), which demonstrates that the 130–179 loop of Rtt109 from budding yeast is used for Vps75 interaction. This data, taken together with the lack of conservation of the α8-α9 region of Rtt109 between fission and budding yeast noted above, suggests that Rtt109 uses some unique features for interaction with Vps75 in budding yeast that are not conserved in fission yeast.
To explore what role Vps75 might play in H3K56 acetylation by the Rtt109–Vps75 complex, we titrated an excess amount of free Vps75 along with yeast H3/H4 tetramers into an Rtt109–Vps75 complex. We found that H3K56 acetylation was substantially inhibited (~ten-fold) compared to the same assay without added Vps75 (Supplementary Figs. 7d and 5a
). We propose that this observation results from a competition between the Rtt109–Vps75 complex and free Vps75 for the H3/H4 tetramer, with slow exchange of the free and Rtt109-bound Vps75 due to a strong interaction between Rtt109 and Vps75 (data not shown). Based on this result, we propose that one role that Vps75 plays during H3K56 acetylation is to bind H3/H4 substrate for presentation to Rtt109 and acetylation.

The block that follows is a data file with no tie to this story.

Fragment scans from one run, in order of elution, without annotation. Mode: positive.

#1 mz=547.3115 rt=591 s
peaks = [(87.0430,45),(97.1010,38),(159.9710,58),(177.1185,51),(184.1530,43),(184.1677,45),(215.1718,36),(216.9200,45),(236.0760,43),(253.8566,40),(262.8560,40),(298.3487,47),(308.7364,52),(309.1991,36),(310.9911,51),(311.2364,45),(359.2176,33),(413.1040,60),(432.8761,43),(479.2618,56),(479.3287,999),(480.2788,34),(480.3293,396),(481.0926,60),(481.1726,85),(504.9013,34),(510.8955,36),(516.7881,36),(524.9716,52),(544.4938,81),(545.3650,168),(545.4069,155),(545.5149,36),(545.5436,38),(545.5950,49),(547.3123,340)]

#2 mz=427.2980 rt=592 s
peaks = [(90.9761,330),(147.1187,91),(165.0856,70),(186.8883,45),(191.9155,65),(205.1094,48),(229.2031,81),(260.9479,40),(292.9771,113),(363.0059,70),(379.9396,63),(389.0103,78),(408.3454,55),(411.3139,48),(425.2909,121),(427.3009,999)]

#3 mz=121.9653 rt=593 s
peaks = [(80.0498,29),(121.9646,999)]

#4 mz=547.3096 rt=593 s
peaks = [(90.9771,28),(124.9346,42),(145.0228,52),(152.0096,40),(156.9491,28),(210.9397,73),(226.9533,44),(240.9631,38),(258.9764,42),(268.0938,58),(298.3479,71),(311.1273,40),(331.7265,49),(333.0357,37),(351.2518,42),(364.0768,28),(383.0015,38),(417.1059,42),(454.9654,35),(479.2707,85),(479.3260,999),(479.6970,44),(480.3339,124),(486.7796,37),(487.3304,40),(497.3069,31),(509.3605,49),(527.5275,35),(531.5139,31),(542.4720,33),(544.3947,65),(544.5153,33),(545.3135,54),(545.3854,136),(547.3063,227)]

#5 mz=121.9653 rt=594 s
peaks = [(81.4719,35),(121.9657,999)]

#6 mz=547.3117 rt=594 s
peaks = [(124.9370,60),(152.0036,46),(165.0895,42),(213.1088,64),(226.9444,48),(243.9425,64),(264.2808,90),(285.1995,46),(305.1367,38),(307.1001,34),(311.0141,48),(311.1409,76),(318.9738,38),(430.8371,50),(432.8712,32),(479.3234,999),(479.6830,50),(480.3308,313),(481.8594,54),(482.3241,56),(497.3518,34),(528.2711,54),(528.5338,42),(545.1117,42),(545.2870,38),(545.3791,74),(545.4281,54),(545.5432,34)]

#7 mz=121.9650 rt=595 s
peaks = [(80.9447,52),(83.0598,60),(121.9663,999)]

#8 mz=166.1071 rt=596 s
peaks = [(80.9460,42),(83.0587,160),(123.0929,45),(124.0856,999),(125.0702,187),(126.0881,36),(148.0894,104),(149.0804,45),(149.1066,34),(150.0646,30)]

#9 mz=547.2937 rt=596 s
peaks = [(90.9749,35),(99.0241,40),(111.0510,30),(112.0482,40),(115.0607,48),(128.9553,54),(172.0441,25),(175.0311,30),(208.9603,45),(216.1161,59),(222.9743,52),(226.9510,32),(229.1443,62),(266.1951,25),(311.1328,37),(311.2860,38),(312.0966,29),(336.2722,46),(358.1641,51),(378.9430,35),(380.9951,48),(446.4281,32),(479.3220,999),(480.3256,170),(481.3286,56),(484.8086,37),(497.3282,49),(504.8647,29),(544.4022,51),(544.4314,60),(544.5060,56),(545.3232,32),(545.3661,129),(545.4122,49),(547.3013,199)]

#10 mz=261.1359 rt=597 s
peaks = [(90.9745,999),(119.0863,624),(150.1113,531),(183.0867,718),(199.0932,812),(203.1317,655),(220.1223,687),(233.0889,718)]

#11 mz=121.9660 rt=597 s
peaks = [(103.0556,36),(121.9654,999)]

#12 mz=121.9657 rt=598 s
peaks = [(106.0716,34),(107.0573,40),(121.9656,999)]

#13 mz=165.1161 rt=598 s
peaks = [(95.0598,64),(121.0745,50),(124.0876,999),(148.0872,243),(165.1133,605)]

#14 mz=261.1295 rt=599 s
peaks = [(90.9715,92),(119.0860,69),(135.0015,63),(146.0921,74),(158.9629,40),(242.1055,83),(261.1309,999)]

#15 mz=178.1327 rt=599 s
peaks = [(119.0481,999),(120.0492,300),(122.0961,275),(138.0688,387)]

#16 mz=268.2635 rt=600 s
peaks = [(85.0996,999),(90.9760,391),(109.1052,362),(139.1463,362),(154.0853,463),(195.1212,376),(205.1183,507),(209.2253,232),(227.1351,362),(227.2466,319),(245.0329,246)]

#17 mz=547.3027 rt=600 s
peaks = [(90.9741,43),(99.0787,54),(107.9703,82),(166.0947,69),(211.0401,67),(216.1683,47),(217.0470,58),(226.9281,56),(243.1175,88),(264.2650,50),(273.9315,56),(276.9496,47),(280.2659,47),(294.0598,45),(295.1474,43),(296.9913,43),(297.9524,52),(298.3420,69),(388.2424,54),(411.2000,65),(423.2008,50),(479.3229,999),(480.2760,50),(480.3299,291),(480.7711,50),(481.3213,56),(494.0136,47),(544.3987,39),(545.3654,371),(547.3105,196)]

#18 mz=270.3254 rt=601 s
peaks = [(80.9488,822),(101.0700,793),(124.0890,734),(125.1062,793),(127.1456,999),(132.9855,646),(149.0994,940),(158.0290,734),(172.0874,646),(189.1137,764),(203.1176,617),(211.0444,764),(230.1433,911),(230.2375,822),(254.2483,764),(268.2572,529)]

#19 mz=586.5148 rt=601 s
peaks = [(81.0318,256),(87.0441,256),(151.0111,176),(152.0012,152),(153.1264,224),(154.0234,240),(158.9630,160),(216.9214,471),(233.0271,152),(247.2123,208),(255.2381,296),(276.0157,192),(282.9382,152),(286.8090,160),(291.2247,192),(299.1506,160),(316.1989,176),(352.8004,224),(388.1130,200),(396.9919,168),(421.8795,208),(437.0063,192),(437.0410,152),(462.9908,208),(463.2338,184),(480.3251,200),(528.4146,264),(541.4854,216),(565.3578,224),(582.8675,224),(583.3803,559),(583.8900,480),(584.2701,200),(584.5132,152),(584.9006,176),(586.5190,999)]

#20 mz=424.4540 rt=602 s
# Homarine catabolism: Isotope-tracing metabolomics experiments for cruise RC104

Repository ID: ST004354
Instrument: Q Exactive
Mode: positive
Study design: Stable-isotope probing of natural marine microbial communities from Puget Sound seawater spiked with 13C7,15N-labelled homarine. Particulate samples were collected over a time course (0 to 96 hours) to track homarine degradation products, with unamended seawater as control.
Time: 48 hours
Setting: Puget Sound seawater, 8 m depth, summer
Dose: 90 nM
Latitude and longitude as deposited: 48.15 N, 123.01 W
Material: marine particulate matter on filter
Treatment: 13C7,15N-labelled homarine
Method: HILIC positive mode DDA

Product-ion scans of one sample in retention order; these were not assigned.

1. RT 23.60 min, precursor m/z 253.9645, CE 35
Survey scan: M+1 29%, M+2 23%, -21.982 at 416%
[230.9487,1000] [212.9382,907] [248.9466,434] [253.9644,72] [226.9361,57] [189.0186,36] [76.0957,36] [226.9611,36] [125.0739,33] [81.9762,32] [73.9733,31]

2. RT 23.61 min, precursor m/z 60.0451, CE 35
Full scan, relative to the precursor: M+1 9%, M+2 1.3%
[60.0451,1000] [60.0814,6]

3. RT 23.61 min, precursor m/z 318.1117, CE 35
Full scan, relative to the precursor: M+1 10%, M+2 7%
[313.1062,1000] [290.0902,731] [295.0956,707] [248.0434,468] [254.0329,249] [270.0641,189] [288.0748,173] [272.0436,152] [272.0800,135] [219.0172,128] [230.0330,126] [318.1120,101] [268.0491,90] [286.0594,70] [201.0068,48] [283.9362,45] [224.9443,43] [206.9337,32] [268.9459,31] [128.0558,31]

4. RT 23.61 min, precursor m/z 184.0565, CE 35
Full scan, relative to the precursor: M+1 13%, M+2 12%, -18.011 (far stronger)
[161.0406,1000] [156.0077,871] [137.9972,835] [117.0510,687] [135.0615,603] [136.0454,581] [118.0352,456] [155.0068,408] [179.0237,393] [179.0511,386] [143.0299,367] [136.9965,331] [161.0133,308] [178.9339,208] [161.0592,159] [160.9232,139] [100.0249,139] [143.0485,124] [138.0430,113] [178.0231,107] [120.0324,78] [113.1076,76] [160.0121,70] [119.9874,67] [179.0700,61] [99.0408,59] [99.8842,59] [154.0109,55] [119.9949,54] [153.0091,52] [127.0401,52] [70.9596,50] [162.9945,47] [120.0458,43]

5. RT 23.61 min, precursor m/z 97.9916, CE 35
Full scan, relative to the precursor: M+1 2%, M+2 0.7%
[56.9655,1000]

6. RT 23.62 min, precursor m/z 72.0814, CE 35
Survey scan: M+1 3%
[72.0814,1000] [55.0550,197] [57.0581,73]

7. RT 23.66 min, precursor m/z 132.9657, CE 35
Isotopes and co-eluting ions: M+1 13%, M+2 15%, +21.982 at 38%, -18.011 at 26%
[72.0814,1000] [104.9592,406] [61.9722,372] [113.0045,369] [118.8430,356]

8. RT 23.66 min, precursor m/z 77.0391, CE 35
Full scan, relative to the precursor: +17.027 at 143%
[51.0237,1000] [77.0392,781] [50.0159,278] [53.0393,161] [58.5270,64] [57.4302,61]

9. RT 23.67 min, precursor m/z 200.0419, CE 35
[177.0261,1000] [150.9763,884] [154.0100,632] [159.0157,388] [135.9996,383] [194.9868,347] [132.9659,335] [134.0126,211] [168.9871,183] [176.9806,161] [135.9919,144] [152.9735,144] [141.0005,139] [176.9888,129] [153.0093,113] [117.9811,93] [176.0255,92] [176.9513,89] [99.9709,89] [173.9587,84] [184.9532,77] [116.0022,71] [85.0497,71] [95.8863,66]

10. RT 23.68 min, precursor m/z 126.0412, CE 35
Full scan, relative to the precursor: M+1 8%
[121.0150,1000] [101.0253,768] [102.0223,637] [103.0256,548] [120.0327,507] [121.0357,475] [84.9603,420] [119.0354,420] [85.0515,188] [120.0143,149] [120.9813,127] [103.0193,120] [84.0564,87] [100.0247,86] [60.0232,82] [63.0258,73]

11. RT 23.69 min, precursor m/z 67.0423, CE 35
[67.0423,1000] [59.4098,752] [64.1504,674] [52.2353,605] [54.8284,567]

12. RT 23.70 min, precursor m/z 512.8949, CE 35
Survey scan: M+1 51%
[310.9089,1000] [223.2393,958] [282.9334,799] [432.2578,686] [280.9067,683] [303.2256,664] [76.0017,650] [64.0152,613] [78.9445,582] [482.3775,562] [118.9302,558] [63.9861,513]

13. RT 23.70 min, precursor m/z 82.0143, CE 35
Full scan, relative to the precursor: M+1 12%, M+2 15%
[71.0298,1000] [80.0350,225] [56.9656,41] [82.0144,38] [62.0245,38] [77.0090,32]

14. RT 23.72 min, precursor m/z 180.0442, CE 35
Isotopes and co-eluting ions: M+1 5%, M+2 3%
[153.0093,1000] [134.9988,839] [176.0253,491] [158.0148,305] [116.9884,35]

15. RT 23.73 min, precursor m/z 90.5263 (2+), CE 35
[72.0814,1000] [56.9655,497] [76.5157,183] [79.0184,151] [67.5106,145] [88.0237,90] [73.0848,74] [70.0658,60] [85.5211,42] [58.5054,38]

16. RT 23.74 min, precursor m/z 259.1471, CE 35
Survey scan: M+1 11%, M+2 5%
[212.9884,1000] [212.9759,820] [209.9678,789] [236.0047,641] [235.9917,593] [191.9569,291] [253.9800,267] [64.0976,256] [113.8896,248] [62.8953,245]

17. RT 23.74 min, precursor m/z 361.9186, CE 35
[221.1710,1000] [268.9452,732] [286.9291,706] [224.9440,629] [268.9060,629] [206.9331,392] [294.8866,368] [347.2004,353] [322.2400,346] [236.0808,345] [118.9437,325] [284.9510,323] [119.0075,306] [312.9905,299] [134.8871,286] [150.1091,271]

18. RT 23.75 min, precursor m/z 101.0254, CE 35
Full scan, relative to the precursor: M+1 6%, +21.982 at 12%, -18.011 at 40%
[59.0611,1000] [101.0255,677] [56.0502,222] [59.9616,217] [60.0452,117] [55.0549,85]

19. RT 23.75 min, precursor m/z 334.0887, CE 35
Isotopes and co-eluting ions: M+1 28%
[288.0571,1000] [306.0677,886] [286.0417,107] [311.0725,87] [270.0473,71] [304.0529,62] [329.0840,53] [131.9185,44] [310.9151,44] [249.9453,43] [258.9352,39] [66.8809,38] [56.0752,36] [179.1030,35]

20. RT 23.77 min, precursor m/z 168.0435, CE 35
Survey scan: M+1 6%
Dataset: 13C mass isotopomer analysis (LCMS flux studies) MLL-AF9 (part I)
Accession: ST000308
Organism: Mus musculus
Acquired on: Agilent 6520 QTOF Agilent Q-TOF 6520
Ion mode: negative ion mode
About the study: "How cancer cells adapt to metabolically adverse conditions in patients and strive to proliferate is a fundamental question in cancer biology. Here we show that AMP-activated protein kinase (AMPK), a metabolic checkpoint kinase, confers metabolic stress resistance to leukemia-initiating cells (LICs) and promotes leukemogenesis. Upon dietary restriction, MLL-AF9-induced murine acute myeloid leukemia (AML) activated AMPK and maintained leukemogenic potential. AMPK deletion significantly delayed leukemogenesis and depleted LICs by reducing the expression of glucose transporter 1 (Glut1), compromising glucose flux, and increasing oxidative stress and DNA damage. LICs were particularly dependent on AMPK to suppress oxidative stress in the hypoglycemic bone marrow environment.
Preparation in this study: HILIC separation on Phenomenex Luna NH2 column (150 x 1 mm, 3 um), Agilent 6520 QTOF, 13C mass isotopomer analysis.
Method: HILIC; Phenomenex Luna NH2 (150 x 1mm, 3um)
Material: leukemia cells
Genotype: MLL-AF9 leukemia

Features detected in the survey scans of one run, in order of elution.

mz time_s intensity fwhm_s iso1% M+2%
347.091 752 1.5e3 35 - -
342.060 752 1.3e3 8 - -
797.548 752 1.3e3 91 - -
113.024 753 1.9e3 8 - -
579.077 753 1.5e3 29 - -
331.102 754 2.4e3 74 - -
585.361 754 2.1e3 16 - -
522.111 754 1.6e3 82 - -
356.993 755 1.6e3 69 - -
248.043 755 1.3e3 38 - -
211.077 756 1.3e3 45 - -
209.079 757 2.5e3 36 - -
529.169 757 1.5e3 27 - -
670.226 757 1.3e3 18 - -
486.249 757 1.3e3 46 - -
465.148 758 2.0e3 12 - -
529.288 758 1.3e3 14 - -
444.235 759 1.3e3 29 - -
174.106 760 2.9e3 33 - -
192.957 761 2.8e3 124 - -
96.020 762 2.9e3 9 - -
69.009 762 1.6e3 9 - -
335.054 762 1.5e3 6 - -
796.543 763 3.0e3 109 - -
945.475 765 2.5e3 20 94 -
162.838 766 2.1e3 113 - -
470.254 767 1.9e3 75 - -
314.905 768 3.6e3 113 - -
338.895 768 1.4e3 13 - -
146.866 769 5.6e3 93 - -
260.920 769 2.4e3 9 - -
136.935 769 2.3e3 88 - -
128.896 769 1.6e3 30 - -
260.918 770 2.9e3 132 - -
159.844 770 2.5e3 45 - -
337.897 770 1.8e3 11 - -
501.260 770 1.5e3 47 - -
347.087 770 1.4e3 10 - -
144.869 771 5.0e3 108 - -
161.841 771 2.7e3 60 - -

The loop connecting α7 to β7 is highly conserved within the Rtt109 homologs, but surprisingly a R318A Q319A E320A mutation in this loop was found not to compromise catalytic activity13
. This loop is only about 9 Å away from the putative H3K56 substrate binding site, which suggests that it may play some role in histone H3 substrate binding. Residues 319–325 of this loop are poorly ordered in our structure (Supplementary Fig. 4
), which suggests that the loop is highly mobile. Notably, removal of this loop in the structure reveals a highly conserved hydrophobic core (Phe192, Pro245, Trp312 and Val329) that was formally occupied by Phe321 of the loop. Given that the histone H3K56 substrate of Rtt109 contains a phenylalanine (in budding yeast) or tyrosine (in most other species) two residues N-terminal to the Lys56 substrate, it is possible that an extended H3 peptide could bind to Rtt109 such that Tyr/Phe54 and Lys56 of H3 can occupy the position of Phe321 and the lysine binding tunnel of Rtt109, respectively. A docking exercise shows that a single side chain rotamer rotation (of Arg194) could accommodate such a binding mode (Supplementary Fig. 8